Thursday, May 8, 2008

Socializing the Parents

The Heart of the Matter is a blog and online magazine for homeschoolers. Last last night, or early this morning, I clicked over there and saw that the weekly meme topic was up. I saw that socialization was the topic for this week. I was planning on posting on just this topic next. Below, you'll see part of my originally intended post, influenced heavily by writing from the heart rather than careful editing. The rest will follow at some later point. If you wish to read what some other homeschoolers have to say about socialization and ways that they socialize, click the above graphic to get a list of participating blogs.

The defensive side of me will jump immediately to defend how my kids are adequately socialized as homeschoolers. After all, my kids go to homeschool swimming lessons twice a week and homeschool gymnastics class once a week at the local YMCA. In addition to that, my son has 5-7 hours a week of tae kwon do. The classes range in age from 4 up to adult. My daughter is stuck coming with us because I can't leave her home alone, so she is slowly getting to know some of the tae kwon do kids as well. Then there's Awana and Sunday school. Add to that the fact that we are regularly out and about going to places that other kids frequent: science museums, children's museums, parks, and homeschool field trips. Do we get enough socialization? It seems pretty obvious that we do.

There are several reasons I've managed to over-extend ourselves to the point of insanity. It all started a couple years ago when my daughter's best friends' mother told me that I was doing a disservice to my daughter by homeschooling her. My extremely social daughter was going through a phase where she never wanted to leave a friend's house. She'd get terribly upset and cry and refuse to say goodbye to her friends in any way, shape, or form as we left their house. No hugs, no goodbyes, no see you laters...just silence as she tearfully left their house. To the mother, this was a symptom of being cooped up in the house with little to no social opportunities. The fact that we were involved in Awana, Sunday school, a homeschool social co-op that met weekly, regular field trips with other homeschoolers, and spent lots of time at the park and her house, didn't come into play with her opinion. Obviously, my daughter NEEDED to be in school. Well, I didn't handle it well. I told her exactly what I thought of her opinions and refused to let my daughter see her best friends again (until recently, but I still carefully monitor those interactions). I also got eye to eye with my daughter and told her under no uncertain terms that if she ever cried and refused to say goodbye to a friend when it was time to go, she'd never see that friend again. I reminded her of this new rule before every social opportunity and drilled her on what she was to say when it was time to leave. Well, it worked. My daughter quit crying and learned how to have a good attitude about leaving any play date. Or, she just outgrew that phase.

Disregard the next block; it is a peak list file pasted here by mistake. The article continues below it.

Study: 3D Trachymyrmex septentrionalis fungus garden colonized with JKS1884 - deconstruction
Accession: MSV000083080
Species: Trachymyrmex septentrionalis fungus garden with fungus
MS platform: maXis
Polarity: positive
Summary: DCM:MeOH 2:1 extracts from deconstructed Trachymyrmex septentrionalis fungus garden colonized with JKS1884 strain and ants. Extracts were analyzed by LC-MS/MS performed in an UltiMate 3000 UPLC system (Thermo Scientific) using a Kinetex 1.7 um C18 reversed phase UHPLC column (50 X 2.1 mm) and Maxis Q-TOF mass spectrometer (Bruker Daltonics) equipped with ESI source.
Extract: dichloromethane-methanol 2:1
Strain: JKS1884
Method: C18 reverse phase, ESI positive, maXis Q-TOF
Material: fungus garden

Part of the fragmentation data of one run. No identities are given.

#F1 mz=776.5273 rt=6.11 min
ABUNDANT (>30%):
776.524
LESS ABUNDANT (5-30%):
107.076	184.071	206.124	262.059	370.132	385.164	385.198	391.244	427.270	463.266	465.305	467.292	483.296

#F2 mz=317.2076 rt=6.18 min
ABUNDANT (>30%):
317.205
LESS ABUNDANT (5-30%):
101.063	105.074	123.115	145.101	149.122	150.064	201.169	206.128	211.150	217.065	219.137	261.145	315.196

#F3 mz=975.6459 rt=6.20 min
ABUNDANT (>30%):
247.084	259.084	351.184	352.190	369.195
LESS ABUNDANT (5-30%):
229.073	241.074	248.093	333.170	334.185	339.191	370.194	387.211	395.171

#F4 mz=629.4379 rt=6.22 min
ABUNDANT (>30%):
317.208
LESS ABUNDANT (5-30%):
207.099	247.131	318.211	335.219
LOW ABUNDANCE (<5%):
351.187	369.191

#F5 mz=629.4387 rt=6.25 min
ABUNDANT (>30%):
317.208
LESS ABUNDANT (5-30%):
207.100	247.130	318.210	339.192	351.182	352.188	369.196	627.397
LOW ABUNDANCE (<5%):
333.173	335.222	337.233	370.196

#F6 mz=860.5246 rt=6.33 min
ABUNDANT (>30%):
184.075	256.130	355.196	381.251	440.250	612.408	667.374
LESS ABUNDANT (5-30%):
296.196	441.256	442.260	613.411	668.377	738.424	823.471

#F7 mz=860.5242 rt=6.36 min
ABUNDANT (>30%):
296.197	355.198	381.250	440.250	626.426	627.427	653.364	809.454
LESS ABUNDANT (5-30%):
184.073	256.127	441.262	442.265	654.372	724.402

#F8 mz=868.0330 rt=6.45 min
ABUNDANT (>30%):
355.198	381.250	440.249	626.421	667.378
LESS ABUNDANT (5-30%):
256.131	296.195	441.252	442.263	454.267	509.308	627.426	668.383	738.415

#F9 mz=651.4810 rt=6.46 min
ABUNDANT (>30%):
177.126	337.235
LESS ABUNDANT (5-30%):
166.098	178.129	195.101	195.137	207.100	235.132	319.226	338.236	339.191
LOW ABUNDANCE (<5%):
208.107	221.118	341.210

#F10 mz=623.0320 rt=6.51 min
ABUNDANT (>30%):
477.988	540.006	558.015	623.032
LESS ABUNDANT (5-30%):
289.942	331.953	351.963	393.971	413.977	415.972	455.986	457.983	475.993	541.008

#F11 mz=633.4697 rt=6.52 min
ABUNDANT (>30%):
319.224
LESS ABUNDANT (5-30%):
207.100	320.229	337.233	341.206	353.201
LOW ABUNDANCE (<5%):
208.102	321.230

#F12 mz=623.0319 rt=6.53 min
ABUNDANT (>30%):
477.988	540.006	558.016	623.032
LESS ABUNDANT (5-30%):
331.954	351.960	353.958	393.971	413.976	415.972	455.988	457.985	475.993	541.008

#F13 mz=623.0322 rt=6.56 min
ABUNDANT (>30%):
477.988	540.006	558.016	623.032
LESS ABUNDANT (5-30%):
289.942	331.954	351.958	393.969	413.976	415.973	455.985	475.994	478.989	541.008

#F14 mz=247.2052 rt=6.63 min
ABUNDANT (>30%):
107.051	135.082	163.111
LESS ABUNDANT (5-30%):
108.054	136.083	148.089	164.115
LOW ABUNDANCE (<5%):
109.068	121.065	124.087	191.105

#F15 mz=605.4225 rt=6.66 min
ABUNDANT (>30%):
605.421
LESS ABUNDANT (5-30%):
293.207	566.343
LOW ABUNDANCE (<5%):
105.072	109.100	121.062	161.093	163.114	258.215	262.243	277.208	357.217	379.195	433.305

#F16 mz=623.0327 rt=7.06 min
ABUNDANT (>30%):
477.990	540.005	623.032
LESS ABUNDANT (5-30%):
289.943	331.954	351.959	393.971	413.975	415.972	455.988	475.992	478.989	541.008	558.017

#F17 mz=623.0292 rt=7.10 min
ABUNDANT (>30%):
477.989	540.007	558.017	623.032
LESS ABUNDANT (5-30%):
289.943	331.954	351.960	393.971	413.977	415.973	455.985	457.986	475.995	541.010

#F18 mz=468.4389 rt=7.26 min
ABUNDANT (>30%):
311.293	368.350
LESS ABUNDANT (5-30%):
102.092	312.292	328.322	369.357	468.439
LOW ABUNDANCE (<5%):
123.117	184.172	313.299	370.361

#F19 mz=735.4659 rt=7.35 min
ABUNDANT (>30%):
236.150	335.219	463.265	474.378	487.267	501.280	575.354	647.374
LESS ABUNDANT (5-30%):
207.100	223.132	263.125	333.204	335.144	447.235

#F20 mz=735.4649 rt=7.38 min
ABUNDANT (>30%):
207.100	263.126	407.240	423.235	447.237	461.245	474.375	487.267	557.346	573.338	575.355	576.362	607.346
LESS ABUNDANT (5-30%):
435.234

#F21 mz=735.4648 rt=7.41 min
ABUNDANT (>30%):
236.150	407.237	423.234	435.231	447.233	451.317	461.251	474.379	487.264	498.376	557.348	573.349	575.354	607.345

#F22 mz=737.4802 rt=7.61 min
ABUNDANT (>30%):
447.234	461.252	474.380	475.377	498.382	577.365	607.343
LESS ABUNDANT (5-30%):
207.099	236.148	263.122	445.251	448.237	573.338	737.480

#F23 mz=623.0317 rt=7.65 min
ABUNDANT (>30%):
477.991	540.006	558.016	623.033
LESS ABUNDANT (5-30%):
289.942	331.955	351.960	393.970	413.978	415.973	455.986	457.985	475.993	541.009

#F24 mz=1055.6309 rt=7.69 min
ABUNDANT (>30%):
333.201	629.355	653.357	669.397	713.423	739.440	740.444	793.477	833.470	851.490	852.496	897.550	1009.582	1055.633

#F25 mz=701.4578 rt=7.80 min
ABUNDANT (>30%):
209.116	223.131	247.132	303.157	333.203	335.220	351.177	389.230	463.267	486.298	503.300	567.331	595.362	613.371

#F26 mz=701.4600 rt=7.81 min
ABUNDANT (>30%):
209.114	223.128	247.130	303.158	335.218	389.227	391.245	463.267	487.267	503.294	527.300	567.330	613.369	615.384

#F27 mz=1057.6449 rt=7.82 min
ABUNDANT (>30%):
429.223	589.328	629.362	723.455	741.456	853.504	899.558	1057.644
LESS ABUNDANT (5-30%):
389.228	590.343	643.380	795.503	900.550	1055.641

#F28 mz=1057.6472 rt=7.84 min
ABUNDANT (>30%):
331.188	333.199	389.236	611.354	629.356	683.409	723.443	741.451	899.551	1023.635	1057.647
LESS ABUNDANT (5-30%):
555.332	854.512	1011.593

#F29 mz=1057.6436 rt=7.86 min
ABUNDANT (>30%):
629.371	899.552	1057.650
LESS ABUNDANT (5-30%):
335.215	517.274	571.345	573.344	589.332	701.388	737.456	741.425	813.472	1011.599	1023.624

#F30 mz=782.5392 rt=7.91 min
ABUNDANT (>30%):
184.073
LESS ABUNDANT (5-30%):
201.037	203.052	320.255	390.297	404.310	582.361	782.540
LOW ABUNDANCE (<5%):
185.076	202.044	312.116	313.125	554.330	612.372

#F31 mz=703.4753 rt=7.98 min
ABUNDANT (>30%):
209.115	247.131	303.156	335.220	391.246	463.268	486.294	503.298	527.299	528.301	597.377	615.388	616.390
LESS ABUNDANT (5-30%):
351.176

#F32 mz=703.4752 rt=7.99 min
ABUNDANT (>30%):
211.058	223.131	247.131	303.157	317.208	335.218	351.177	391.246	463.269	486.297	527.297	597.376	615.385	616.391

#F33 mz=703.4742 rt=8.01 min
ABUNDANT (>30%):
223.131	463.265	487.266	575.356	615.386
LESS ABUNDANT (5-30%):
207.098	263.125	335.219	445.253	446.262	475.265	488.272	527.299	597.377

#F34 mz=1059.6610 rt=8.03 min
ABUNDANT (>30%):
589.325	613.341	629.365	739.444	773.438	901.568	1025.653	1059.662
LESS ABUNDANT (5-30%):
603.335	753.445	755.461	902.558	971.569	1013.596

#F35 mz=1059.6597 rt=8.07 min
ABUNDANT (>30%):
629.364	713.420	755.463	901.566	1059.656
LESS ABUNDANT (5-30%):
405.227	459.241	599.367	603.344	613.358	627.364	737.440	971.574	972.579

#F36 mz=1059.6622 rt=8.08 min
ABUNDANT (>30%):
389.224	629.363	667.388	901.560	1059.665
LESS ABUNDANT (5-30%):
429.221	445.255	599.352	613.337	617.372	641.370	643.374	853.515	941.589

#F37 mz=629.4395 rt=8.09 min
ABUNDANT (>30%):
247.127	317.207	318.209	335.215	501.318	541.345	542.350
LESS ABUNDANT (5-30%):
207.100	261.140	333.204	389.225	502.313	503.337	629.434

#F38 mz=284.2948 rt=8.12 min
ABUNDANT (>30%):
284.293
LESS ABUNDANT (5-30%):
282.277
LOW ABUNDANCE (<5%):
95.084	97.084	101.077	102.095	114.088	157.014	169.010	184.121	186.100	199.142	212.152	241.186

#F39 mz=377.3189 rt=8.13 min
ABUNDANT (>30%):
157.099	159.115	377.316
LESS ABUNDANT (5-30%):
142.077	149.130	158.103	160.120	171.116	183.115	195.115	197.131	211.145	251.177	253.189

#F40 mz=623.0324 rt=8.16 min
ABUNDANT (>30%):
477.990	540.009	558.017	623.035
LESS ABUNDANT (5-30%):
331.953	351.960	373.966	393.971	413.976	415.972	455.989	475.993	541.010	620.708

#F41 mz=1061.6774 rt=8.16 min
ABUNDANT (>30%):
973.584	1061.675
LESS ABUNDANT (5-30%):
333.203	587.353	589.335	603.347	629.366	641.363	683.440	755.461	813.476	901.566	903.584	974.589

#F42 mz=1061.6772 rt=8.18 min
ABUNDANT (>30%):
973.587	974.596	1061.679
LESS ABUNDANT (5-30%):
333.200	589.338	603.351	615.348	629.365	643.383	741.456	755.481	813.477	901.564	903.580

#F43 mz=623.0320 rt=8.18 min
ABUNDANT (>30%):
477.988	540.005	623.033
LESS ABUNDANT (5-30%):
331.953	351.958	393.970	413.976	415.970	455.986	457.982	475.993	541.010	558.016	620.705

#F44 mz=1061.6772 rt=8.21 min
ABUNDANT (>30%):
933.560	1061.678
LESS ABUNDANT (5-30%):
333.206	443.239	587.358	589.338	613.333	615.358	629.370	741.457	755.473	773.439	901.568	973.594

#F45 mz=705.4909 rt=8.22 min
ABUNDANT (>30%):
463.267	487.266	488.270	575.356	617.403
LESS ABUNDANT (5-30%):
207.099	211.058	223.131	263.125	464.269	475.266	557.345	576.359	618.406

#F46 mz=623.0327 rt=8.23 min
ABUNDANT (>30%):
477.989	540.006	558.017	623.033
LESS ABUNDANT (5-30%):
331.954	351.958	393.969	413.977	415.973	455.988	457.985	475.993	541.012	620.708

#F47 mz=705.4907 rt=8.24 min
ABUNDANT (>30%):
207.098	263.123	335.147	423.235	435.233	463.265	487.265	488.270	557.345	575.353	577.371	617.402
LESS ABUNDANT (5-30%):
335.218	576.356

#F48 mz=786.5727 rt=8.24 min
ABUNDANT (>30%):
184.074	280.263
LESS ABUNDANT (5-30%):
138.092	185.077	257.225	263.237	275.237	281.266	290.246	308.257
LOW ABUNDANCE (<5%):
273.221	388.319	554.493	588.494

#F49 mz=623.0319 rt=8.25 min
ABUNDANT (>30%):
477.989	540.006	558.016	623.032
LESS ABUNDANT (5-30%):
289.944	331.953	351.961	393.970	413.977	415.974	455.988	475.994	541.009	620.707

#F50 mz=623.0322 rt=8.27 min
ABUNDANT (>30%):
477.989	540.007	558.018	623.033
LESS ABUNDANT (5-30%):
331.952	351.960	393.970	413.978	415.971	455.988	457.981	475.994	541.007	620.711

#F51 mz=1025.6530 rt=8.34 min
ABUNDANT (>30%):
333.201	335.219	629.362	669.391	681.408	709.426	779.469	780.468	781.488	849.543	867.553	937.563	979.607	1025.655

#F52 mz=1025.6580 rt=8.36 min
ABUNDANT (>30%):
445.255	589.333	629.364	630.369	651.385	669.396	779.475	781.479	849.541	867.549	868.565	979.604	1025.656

However, we continued to have social issues. For one, I've always felt guilty about my daughter's loss of her best friends. It is part of the reason I've cautiously reentered that old relationship. She's been able to see those girls again, but on a limited basis because I am still weary of the mother. Further, I recognize how much my comfort level around the parents affects my kids' relationships. There's the obvious issues that would make any conscientious parent think twice about sending their kids over to the friend's house to play. Unfortunately, I've met a few parents that fit into that category. But there's also the fact I've never been socially graceful and tend to alienate people I meet.

My lack of social grace stems from the fact that I spent my childhood surviving abuse in several forms rather than out learning the social ropes. I end up fighting, and losing, two battles: how do I get along with the parents well enough to receive invitations to play dates and how do I help my kids through the social pitfalls they encounter when I don't even know what to do myself. I'm constantly feeling like my kids' lack of friends (defined as other kids they get to know well and see often) is my fault. I'm the one who alienates the parents by my lack of social skills. If only I could have a little angel sitting on my shoulder whispering in my ear telling me what to think and what to say.